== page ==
West Bloomfield resident Brandon Rothenberg steps up to the plate each week on the Blue Wire platform.
Brandon Rothenberg has found his voice.
It’s on his new baseball-themed podcast called “Motor City Hardball” that is available through Blue Wire, a California-based sports podcasting platform that was launched in 2018.
Rothenberg, a 23-year-old West Bloomfield resident, has done 10 weekly episodes of “Motor City Hardball” since December. Each episode is released at 3 p.m. EST Wednesday on Apple Podcasts and Spotify.
“Baseball is my passion.,” Rothenberg said. “Hopefully this podcast will get my foot in the door to a career of covering baseball.”
Rothenberg sometimes has a guest on his podcast.
His guest in episode No. 5 was longtime friend David Vinsky.
A Farmington Hills Harrison High School graduate who was selected in the 15th round of the 2019 Major League Draft by the St. Louis Cardinals, Vinsky should resume his professional baseball career this summer in the Cardinals’ farm system after an unexpected season off because of the COVID-19 pandemic.
The conversation between friends on Rothenberg’s podcast episode was informal, humorous and informational.
It ran the gamut from discussing Vinsky’s days as a three-sport high school athlete, baseball star at Northwood University and professional ballplayer to talking about Vinsky’s renewed interest in collecting baseball cards while trying to pass the time during the pandemic.
Vinsky told Rothenberg the amazing story of opening a pack of baseball cards and finding a rare card autographed by All-Star Mike Trout.
Eli Weil, another longtime friend of Rothenberg and fellow North Farmington High School and 2020 Michigan State University graduate, is trying to make Rothenberg’s dream of being a baseball media member a reality while giving his own career a boost.
Weil is studying at the Blackbird Academy in Nashville, Tenn., with the goal of getting into music production or audio engineering.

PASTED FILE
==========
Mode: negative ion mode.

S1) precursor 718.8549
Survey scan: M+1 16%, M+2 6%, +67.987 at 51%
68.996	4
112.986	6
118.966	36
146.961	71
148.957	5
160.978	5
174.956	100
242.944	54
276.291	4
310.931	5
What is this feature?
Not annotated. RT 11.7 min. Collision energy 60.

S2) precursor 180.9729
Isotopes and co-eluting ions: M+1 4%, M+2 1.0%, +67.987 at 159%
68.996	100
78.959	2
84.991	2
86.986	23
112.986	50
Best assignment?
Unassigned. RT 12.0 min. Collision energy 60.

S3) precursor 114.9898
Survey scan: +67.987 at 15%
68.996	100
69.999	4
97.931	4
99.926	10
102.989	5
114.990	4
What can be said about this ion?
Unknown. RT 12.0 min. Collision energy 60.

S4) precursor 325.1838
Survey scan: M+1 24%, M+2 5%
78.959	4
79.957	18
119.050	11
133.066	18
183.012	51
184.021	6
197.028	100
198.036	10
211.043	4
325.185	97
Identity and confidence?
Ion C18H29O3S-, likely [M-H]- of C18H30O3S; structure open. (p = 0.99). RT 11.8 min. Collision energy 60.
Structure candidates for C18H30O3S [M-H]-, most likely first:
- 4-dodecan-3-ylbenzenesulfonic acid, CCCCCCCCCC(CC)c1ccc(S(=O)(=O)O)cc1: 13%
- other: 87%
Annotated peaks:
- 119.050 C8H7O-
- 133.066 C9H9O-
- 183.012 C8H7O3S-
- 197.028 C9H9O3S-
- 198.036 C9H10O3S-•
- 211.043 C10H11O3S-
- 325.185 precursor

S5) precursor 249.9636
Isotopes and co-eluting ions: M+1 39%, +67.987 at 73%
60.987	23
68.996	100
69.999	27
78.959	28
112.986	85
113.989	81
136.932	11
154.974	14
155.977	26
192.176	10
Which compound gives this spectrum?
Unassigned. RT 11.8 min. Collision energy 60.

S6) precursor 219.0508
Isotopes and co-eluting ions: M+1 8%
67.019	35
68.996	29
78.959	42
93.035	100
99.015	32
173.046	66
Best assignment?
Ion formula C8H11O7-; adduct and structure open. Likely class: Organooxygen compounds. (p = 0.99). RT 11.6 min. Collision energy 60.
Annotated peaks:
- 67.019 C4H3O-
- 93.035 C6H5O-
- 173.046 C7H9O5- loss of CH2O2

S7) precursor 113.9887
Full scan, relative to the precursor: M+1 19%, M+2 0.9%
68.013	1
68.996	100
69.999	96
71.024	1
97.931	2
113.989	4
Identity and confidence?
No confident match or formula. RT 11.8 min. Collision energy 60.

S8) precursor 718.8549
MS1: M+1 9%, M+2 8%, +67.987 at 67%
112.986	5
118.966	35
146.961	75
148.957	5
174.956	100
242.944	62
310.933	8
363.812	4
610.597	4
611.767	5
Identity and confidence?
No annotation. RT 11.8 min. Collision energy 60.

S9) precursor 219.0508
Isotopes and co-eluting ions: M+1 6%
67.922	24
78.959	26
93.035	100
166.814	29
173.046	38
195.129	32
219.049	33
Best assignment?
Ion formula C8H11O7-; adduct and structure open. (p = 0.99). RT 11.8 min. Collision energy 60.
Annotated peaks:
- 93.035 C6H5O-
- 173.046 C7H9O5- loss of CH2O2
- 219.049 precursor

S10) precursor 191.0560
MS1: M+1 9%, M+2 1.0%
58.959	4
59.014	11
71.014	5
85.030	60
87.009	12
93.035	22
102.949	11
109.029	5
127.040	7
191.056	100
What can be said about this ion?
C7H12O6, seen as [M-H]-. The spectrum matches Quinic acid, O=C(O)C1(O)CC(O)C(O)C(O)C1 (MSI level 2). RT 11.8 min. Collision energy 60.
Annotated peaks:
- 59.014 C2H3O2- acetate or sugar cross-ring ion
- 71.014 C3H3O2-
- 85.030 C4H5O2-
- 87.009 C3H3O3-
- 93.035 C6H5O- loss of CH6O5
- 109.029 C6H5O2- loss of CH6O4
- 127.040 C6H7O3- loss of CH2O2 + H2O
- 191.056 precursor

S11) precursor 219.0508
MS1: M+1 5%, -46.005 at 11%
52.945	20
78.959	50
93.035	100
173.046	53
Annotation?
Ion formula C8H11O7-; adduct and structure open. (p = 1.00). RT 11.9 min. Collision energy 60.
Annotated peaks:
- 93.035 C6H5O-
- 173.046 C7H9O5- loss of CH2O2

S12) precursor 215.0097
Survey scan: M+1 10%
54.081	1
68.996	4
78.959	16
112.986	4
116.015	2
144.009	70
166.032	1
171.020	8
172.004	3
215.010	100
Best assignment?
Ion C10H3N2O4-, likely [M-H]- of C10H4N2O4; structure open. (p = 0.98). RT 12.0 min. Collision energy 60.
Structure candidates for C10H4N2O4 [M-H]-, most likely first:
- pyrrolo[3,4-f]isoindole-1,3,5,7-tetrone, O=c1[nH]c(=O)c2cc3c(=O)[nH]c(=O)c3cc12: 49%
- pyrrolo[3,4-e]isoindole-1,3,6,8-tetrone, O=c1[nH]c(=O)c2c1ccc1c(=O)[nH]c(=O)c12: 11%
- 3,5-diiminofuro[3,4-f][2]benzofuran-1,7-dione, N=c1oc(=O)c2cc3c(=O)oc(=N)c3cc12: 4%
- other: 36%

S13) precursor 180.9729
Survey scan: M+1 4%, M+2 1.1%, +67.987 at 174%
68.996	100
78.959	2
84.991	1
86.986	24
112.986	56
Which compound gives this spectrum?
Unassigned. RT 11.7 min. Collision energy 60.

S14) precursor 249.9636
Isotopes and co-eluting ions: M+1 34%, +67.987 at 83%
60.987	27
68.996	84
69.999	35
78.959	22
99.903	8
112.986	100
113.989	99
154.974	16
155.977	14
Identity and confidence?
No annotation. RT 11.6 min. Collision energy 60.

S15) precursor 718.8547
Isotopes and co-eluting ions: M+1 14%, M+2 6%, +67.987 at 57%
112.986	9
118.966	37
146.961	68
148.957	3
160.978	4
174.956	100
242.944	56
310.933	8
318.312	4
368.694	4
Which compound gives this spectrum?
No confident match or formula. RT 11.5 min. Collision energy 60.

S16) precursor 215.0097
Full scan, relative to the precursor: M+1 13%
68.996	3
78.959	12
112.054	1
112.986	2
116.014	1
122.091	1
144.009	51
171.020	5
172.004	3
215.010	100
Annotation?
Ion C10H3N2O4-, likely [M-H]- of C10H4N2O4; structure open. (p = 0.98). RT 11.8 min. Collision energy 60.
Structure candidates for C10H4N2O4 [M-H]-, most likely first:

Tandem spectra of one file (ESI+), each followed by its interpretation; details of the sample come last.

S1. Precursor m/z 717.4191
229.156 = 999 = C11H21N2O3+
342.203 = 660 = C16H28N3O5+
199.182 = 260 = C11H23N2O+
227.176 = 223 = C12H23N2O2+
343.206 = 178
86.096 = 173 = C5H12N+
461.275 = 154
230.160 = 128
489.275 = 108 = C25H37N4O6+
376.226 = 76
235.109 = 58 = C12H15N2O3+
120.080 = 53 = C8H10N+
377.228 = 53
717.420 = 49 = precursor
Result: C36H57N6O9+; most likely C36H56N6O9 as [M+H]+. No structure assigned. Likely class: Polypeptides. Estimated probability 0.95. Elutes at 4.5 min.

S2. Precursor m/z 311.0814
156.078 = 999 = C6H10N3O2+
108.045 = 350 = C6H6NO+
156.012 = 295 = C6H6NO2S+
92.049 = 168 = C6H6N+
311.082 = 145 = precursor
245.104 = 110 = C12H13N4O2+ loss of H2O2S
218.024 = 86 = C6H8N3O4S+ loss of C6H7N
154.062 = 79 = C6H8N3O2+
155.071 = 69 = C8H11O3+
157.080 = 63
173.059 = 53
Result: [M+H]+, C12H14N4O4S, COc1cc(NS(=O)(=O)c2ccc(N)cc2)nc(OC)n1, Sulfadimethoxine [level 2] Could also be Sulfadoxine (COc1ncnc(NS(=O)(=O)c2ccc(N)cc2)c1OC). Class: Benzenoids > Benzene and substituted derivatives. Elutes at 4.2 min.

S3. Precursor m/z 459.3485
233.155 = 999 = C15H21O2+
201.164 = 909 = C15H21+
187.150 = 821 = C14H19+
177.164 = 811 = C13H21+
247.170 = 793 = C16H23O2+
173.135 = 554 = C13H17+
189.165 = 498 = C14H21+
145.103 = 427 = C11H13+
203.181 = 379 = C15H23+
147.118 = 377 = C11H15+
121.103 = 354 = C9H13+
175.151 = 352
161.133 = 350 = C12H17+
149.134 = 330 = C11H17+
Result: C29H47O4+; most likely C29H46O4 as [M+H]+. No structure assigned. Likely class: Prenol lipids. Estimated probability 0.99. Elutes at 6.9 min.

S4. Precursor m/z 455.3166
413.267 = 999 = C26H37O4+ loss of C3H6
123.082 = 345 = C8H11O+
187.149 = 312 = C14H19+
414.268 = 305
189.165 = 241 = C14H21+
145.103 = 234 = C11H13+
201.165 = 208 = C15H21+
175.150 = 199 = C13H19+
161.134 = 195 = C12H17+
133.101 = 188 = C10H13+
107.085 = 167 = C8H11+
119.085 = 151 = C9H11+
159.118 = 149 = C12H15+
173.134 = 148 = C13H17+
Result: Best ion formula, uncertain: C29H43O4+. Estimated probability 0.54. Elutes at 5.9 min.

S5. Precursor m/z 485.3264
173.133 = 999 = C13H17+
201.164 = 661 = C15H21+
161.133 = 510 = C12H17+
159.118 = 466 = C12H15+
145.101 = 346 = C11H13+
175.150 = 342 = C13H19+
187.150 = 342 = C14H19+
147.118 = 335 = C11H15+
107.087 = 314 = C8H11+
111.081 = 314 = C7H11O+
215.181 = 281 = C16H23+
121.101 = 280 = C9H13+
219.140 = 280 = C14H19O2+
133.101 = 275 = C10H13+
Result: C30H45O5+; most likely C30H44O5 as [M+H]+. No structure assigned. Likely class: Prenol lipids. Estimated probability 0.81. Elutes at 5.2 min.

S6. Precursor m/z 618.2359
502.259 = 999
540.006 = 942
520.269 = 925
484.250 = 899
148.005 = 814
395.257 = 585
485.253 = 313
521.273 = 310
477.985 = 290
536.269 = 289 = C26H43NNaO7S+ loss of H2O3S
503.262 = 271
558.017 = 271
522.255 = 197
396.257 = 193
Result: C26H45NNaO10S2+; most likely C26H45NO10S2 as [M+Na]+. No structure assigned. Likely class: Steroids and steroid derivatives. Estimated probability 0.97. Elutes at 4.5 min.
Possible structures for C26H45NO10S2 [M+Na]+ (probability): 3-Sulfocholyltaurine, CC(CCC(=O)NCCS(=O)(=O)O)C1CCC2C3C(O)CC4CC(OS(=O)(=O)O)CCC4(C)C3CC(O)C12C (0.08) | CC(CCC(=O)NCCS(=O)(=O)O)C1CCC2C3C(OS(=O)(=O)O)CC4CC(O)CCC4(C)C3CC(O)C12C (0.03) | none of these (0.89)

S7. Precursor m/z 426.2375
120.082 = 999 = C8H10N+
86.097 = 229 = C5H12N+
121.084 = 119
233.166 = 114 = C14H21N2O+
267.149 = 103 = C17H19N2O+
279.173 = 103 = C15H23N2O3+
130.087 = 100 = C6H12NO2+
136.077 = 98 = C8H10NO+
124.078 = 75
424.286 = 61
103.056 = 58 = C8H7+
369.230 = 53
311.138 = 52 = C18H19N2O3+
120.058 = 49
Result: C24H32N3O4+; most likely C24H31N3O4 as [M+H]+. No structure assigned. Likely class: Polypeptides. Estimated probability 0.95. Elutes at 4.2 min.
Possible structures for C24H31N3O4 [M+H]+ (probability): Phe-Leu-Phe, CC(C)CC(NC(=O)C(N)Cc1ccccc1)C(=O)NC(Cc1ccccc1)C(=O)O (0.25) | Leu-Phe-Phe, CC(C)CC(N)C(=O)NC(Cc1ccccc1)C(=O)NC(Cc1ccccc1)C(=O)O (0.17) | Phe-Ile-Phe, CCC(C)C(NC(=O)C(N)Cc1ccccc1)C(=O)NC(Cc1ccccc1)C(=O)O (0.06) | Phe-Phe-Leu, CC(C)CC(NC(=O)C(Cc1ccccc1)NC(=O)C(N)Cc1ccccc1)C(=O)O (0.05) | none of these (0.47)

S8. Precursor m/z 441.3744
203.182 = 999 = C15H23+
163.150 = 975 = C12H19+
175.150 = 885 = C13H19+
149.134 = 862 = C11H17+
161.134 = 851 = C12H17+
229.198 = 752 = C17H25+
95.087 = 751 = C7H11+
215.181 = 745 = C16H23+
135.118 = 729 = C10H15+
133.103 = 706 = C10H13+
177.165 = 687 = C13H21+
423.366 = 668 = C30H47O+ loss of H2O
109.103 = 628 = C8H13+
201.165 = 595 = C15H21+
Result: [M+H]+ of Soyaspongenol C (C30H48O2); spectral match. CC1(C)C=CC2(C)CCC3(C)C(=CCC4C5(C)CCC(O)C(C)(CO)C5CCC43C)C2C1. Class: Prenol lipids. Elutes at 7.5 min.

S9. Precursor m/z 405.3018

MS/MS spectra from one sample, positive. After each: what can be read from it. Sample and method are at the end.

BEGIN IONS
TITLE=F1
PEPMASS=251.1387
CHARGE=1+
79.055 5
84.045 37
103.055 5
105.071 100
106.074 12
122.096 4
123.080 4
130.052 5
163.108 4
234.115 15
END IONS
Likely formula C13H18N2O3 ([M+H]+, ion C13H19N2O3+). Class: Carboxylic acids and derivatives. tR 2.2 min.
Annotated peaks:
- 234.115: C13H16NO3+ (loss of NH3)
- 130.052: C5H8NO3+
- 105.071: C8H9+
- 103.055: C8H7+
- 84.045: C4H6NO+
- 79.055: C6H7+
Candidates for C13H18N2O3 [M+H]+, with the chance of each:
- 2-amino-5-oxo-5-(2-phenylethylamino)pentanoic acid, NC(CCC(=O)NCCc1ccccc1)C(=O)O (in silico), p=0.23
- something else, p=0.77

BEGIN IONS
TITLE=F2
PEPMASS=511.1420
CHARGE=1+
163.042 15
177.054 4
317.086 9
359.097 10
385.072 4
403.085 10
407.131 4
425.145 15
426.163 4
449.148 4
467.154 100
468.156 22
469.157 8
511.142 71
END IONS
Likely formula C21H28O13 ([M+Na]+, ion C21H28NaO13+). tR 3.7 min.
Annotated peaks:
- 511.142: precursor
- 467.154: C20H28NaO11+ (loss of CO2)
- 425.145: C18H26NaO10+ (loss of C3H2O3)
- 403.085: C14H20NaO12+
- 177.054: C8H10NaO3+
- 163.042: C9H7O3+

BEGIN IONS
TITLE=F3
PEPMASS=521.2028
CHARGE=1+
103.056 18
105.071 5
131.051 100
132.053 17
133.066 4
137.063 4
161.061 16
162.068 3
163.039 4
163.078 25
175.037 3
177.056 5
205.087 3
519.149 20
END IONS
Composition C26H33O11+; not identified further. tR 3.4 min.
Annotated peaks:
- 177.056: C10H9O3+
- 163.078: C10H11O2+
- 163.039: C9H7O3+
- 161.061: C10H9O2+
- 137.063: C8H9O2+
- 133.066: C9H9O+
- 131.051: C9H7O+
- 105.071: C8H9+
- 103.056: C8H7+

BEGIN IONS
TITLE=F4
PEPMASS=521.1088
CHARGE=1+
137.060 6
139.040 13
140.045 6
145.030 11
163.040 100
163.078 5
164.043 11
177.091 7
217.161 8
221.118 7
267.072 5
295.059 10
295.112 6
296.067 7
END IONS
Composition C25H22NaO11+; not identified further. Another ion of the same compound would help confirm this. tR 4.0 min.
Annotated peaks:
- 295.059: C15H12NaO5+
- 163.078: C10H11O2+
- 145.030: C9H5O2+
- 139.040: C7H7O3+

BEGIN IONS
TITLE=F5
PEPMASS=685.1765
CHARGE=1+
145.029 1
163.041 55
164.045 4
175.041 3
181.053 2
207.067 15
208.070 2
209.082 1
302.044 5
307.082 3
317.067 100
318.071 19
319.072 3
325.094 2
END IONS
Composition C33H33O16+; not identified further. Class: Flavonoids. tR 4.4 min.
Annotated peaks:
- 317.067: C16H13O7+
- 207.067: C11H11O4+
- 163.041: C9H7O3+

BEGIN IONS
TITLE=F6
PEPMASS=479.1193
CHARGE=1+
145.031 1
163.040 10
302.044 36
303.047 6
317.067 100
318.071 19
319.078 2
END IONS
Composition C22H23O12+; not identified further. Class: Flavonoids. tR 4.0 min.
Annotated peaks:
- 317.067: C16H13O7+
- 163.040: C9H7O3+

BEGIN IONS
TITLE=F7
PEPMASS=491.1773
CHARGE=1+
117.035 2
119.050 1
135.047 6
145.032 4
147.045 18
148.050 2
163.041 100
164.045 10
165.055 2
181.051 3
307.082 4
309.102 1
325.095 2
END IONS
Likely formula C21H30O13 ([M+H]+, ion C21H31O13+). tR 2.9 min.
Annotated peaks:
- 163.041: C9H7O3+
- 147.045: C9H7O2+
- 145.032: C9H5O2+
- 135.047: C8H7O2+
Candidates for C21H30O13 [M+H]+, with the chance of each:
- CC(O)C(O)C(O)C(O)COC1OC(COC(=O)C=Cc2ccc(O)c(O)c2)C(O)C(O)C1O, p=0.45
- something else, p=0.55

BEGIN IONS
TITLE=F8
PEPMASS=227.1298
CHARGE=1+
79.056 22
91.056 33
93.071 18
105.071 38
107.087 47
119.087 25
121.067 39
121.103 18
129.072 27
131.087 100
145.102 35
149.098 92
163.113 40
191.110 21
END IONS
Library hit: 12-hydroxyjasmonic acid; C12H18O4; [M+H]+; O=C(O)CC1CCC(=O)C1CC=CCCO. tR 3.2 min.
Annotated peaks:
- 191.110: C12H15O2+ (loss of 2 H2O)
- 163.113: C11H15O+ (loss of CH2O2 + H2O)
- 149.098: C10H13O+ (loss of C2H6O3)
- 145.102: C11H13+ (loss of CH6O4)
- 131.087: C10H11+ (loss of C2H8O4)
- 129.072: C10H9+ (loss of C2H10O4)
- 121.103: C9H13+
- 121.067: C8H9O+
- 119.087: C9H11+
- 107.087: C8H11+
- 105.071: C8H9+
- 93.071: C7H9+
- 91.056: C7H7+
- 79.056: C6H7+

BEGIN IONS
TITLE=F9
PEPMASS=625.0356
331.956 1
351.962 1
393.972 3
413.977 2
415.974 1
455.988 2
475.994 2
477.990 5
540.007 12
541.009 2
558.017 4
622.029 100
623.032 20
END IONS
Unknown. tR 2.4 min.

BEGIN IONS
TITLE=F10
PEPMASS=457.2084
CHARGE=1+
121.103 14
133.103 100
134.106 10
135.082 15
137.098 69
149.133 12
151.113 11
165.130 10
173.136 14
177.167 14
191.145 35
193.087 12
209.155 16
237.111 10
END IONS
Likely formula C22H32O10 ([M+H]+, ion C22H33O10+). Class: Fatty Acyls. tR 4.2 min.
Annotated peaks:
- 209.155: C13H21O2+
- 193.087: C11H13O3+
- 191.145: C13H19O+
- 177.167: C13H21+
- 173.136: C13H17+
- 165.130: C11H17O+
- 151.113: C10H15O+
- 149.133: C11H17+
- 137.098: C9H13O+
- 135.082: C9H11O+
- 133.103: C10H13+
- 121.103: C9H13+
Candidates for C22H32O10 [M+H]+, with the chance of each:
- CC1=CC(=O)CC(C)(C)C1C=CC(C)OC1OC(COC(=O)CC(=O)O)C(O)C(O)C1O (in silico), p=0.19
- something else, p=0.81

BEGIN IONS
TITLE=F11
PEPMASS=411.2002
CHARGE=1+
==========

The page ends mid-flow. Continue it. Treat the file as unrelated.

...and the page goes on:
He created original theme music for Rothenberg’s podcast that is played at the beginning and end of each podcast and in the middle to break up the conversation.
“It took a couple tries before Brandon made his decision on the theme music for his podcast,” Weil said. “I wanted to create music that fit Brandon’s show. I think the music has an old-school Motown feel. I hope it creates a familiarity when you hear it, like ESPN’s theme.”
Rothenberg’s podcasting work has caught the attention of Tyler Chin, Blue Wire’s head of operations.
“You can tell Brandon is becoming more comfortable with each episode,” Chin said.
Blue Wire has a main roster of about 140 sports podcasters that includes several professional athletes, and — using baseball terminology — a separate place for promising minor league podcasters to hone their craft so they can move up to the big leagues.
That separate place is called Blue Wire Hustle. Rothenberg is among more than 100 so-called “Hustlers” who have come on board since October.
For $15 a month, Blue Wire provides Hustlers with what Chin calls the “back end” part of a podcast, including artwork and hosting.
Plus, through group chats and question-and-answer sessions with main roster podcasters, Hustlers can learn podcasting skills and how to grow a podcast.
“We emphasize community in Blue Wire Hustle. Having a support system,” Chin said.
That’s a comforting place for Rothenberg, who has found the journalism job market to be tight in the midst of the pandemic.
Rothenberg came out of Michigan State last May with an impressive resume that included internships with the United Shore Professional Baseball League in Utica in the summer of 2018 and the NBC Golf Channel in Orlando, Fla., in the summer of 2019.
During his junior year at MSU, he earned one of eight spots available for MSU journalism students to cover a Detroit Pistons-Cleveland Cavaliers exhibition game at MSU’s Breslin Center.
“I was assigned to the Cavaliers and wrote a story,” he said. “It was a great experience.”
Also when he was a junior, Rothenberg took a play-by-play class that was taught by Detroit Tigers play-by-play radio announcer Dan Dickerson.
Rothenberg and Dickerson became friends, and Dickerson invited Rothenberg inside the Tigers’ broadcasters Comerica Park radio booth twice to listen to the pre-game show and first inning of a game.
On one of his trips to the radio booth, on May 18, 2019, Rothenberg met former Tigers star Al Kaline after Kaline walked into the booth, and the two had a photo taken.
Sponsorships are available for Rothenberg’s podcast. He can be reached at Brandonrothenberg123@gmail.com.